In a rare convergence of pro-environment and pro-industry lawmakers, the House on Wednesday overwhelmingly approved a locally initiated approach to forest management in northern California.
The bill, passed 429-1, sets up a five-year pilot project to remove dead and dying timber, restore streams and watersheds and reduce the fire threat in Plumas, Lassen and Tahoe national forests in the Sierra Nevada Mountains.
Opposition to the measure faded after House Resources Committee Chairman Rep. Don Young, R-Alaska, who is known for his pro-industry views, and ranking Democrat Rep. George Miller of California, a staunch environmentalist, worked out compromise language on remaining differences.
The legislation is modeled after a plan worked out by the “Quincy Library Group,” loggers, local environmental leaders and other concerned citizens from Quincy, Calif., who began meeting in 1993 to come up with a common approach to forest management. The longtime adversaries met in the town library so it would be more difficult to shout at each other.
“This legislation is all about compromise and consensus building on the local level,” said Rep. Wally Herger, R-Calif., chief sponsor of the bill.
It requires the Forest Service to develop a system of thinning fire-prone areas by removing 40,000 to 60,000 acres of overgrowth a year from the 2.5 million-acre area. It also establishes a program to restore watersheds and improve water quality, bars timber harvesting in all roadless areas and requires the service to use uneven forest management practices to create more fire-resistant forests.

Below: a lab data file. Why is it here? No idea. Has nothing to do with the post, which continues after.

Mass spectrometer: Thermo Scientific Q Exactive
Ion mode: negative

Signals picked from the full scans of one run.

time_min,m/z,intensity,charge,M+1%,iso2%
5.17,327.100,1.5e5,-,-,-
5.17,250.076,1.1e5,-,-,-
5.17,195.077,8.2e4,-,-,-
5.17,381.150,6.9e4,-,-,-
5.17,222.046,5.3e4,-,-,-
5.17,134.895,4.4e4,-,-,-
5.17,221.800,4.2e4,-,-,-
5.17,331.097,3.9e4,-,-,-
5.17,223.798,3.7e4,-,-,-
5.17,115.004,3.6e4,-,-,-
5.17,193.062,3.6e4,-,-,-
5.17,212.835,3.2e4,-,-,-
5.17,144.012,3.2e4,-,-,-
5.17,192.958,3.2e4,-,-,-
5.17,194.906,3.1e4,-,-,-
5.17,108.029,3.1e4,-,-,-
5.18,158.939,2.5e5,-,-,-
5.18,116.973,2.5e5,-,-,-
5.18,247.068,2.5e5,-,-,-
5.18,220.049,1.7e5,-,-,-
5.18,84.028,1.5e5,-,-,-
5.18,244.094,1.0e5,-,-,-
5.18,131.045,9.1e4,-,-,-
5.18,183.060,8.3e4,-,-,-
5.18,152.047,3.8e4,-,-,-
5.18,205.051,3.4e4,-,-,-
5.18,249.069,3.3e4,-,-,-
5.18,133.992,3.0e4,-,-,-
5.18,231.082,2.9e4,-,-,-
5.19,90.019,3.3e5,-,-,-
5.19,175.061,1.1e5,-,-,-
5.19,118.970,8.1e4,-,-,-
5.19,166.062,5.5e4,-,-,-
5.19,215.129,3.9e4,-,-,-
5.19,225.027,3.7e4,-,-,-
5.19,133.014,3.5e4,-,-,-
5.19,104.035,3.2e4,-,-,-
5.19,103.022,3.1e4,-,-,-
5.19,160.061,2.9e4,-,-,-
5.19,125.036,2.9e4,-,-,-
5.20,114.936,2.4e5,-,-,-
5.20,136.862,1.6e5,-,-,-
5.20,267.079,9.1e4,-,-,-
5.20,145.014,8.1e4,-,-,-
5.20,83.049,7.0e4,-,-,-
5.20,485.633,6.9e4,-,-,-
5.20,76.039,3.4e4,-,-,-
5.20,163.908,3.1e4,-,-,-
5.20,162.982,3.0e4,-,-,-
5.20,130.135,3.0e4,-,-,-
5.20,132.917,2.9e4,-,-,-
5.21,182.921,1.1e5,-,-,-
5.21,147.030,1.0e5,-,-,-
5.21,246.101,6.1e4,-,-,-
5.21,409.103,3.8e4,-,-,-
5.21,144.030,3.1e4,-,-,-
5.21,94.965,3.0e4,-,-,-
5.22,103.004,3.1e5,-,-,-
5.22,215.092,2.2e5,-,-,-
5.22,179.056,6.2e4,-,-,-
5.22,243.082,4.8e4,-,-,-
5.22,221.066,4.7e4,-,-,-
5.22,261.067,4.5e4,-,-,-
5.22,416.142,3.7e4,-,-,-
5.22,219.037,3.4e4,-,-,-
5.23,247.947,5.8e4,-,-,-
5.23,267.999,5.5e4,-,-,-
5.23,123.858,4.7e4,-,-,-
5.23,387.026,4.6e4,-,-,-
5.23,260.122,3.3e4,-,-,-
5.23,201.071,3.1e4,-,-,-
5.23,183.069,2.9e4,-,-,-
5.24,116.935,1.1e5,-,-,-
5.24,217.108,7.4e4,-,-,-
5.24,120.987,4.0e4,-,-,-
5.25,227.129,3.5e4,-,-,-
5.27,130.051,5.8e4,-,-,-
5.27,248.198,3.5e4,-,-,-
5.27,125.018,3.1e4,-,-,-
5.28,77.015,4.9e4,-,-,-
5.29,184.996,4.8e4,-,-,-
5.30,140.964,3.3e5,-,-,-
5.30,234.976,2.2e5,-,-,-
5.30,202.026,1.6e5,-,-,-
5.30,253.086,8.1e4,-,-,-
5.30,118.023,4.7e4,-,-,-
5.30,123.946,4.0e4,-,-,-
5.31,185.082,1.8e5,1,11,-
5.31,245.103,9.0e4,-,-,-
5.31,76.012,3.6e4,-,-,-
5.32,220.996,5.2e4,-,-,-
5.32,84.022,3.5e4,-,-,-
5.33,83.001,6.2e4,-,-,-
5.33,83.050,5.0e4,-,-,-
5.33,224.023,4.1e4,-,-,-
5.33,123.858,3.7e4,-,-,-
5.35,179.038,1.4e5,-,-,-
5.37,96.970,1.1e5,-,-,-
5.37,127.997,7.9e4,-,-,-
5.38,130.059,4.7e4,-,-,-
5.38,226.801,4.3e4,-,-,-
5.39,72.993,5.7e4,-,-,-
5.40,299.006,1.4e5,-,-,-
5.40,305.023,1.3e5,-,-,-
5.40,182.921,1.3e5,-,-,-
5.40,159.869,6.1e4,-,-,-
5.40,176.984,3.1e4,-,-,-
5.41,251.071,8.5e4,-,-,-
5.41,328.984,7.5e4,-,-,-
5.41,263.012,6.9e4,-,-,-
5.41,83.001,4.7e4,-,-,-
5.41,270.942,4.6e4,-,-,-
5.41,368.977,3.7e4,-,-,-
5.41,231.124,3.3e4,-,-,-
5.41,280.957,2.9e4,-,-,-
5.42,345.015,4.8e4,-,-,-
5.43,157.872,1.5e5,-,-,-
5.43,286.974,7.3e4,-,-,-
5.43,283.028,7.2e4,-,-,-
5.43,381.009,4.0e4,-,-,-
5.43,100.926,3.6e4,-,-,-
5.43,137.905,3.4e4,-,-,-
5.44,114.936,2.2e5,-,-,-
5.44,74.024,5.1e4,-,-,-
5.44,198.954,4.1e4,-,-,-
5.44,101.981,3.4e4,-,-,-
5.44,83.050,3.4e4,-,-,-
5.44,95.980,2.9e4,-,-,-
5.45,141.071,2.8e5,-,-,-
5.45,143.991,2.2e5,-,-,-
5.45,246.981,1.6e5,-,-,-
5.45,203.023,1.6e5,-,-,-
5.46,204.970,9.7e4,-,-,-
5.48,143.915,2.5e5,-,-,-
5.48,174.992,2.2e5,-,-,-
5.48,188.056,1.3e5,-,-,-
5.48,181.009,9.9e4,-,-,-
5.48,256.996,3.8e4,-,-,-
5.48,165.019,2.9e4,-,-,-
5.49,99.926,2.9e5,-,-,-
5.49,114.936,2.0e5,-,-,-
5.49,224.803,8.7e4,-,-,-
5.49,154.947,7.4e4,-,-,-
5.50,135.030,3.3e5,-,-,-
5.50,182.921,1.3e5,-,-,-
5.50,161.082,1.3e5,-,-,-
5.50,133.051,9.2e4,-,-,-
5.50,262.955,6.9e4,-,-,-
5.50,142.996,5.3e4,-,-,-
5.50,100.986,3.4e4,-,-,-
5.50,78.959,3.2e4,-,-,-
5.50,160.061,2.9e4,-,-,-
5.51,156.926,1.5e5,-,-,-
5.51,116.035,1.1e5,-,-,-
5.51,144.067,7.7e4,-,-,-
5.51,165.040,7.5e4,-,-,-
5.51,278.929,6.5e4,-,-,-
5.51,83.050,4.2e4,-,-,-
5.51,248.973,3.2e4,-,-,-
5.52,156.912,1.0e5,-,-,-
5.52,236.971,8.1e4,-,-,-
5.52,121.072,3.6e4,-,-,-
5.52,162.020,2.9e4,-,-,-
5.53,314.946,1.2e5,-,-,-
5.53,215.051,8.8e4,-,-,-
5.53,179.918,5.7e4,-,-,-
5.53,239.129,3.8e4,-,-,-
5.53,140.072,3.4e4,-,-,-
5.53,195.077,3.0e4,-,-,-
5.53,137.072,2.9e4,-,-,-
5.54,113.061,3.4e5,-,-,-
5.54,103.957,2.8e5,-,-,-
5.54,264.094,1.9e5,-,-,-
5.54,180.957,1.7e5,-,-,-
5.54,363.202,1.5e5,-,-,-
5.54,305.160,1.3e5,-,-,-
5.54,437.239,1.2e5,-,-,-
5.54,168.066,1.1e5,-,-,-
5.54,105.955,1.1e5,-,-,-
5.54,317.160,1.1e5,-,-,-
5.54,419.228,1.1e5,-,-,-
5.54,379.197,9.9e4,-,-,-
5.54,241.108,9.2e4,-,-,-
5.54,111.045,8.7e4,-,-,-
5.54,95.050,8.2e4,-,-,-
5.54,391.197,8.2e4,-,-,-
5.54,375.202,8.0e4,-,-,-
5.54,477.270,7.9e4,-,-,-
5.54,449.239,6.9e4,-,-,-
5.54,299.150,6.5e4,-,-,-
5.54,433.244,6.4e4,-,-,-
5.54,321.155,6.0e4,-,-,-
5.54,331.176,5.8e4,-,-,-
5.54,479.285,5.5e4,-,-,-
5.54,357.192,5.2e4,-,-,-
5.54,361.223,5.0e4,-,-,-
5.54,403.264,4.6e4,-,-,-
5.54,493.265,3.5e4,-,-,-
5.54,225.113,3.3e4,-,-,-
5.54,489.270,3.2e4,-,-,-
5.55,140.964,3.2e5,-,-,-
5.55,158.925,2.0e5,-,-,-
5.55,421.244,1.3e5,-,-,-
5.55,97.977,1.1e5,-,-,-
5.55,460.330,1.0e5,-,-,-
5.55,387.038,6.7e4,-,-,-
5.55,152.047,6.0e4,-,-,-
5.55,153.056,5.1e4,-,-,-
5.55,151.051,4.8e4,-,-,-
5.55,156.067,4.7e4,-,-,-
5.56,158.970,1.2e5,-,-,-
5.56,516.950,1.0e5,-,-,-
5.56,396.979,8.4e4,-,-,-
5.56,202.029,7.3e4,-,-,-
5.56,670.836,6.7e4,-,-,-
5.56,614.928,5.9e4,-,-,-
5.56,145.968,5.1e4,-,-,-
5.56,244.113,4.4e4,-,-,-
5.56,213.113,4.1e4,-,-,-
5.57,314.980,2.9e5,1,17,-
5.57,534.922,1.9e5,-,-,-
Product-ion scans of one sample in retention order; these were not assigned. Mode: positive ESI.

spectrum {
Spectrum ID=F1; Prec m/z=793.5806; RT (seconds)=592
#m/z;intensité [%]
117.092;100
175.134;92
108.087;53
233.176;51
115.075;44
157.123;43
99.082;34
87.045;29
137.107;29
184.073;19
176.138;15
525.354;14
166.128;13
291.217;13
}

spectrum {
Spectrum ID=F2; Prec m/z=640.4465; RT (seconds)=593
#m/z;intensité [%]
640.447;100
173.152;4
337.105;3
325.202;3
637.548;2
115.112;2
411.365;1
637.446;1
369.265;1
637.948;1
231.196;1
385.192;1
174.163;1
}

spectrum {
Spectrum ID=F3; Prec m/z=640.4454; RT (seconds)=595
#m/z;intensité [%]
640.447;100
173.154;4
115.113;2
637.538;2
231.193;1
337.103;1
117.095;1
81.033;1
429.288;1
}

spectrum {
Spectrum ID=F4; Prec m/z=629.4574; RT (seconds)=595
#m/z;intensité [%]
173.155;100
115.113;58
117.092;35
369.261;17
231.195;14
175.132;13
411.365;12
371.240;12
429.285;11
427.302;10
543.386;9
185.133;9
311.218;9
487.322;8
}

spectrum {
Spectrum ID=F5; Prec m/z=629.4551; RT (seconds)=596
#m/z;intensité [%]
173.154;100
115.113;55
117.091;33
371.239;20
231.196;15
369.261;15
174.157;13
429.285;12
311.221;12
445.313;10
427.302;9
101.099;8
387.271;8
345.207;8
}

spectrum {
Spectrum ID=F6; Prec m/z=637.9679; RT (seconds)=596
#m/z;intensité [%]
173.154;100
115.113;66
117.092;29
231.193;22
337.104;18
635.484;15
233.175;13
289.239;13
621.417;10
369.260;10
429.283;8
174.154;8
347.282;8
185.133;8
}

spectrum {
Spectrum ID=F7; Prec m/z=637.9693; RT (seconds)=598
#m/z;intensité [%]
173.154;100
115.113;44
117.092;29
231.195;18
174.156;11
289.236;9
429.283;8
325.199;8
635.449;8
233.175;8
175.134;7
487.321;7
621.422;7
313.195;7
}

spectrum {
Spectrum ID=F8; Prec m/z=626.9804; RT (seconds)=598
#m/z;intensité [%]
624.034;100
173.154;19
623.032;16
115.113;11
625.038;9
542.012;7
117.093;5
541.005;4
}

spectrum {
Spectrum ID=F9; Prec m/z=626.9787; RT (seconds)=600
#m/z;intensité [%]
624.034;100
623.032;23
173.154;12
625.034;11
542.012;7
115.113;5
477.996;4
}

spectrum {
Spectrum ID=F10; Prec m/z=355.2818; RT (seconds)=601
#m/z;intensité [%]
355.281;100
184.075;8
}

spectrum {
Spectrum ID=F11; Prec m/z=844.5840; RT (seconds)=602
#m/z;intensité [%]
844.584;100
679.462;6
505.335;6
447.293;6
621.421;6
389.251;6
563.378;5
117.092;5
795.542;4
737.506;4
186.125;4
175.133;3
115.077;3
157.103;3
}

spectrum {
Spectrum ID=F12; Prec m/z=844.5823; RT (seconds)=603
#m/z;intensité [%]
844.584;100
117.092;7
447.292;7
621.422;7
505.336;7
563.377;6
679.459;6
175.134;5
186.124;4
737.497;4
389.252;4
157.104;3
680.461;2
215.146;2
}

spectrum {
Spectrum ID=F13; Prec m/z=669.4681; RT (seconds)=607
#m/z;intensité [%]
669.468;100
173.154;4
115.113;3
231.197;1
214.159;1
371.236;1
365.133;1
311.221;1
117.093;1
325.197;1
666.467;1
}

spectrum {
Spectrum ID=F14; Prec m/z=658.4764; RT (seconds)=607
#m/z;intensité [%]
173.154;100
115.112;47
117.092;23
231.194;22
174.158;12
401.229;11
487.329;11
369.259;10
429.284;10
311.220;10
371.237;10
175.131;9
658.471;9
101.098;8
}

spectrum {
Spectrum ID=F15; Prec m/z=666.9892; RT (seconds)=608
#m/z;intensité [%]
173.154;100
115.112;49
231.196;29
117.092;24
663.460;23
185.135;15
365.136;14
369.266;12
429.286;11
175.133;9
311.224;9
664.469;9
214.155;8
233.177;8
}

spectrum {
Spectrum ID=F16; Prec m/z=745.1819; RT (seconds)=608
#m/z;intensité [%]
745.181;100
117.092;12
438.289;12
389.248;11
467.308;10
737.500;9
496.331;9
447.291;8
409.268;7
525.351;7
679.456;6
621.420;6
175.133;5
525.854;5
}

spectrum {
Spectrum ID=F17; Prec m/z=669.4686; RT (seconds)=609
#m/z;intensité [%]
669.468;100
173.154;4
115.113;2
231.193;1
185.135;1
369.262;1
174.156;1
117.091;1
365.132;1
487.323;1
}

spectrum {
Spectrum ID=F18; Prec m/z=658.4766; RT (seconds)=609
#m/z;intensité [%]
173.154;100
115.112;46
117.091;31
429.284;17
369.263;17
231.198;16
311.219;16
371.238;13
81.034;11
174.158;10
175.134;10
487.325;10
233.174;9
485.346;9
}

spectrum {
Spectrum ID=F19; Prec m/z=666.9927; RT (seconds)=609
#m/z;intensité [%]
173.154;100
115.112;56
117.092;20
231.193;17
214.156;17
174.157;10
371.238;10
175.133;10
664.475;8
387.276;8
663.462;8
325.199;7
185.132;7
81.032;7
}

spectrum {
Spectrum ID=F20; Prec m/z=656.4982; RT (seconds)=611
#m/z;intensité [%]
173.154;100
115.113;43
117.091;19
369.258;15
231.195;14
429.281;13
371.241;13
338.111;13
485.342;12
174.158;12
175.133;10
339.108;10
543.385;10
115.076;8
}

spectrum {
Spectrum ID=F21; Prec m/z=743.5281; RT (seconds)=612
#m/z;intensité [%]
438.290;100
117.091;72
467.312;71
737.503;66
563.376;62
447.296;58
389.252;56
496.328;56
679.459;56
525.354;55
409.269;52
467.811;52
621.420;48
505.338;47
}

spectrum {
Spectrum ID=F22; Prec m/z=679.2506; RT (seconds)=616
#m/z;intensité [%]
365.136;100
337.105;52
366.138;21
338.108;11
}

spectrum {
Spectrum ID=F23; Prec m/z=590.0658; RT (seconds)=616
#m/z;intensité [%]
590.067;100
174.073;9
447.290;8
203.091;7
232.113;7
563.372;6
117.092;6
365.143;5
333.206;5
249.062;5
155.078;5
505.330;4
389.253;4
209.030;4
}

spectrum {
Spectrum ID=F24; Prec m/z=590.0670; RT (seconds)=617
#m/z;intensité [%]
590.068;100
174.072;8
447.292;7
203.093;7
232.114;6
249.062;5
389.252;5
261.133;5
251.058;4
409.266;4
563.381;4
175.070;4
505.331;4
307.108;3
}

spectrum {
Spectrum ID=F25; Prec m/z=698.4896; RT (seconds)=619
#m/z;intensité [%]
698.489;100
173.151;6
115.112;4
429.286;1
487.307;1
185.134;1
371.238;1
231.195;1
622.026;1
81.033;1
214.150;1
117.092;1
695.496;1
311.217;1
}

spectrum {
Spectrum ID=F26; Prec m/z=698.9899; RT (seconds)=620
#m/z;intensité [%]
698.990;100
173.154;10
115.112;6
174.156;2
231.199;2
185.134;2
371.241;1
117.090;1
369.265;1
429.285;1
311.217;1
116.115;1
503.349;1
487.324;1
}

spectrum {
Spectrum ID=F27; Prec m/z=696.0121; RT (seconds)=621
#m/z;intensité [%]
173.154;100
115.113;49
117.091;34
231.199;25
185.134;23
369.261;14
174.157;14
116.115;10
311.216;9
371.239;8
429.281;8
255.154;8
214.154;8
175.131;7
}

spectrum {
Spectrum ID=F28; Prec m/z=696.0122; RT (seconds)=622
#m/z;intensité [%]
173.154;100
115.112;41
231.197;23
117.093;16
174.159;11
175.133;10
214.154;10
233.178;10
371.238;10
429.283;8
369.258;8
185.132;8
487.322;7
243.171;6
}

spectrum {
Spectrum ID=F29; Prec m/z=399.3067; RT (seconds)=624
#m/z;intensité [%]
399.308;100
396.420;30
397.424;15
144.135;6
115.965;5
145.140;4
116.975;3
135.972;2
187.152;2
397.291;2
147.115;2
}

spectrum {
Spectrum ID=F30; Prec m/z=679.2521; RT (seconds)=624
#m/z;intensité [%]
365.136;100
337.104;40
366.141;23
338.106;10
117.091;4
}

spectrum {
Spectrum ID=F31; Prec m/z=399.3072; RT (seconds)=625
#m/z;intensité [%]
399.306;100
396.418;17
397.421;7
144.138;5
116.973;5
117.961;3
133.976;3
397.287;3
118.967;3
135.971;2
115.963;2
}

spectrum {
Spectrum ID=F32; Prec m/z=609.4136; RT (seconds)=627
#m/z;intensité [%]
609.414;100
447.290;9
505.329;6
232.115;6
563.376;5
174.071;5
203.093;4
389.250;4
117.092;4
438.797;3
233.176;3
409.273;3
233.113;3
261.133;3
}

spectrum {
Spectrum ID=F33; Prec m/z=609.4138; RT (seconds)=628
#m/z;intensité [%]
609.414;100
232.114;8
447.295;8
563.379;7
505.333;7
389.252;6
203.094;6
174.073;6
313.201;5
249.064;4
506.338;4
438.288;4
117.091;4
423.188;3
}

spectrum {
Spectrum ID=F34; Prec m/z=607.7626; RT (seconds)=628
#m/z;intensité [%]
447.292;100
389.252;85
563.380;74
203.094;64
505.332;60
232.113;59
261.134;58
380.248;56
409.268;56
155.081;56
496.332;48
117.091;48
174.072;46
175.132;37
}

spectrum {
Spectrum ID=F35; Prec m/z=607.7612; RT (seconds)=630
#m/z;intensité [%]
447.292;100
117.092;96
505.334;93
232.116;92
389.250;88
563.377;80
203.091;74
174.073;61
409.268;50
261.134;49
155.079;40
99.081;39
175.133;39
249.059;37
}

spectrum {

The administration has come out in support of the Quincy Library Group plan, but expressed concern about some provisions that appeared to exempt the pilot project from federal environmental laws.
“This process was hijacked by those who were interested in cutting trees, not in truly managing the forests,” Miller said before the compromise was reached.
In an effort to win support of the Senate, which must still take up the legislation, and the White House, Young agreed to language that would ensure provisions in the bill comply with California spotted owl guidelines and all environmental laws.
“We have been at war with each other,” said Rep. Vic Fazio, D-Calif., speaking of the hostility between environmentalists and those dependent on logging for their livelihoods. The Quincy plan, he said, “is evidence that we can lay down our swords and actually work together to accomplish something.”
The single dissenting vote came from Rep. Ron Paul, R-Texas.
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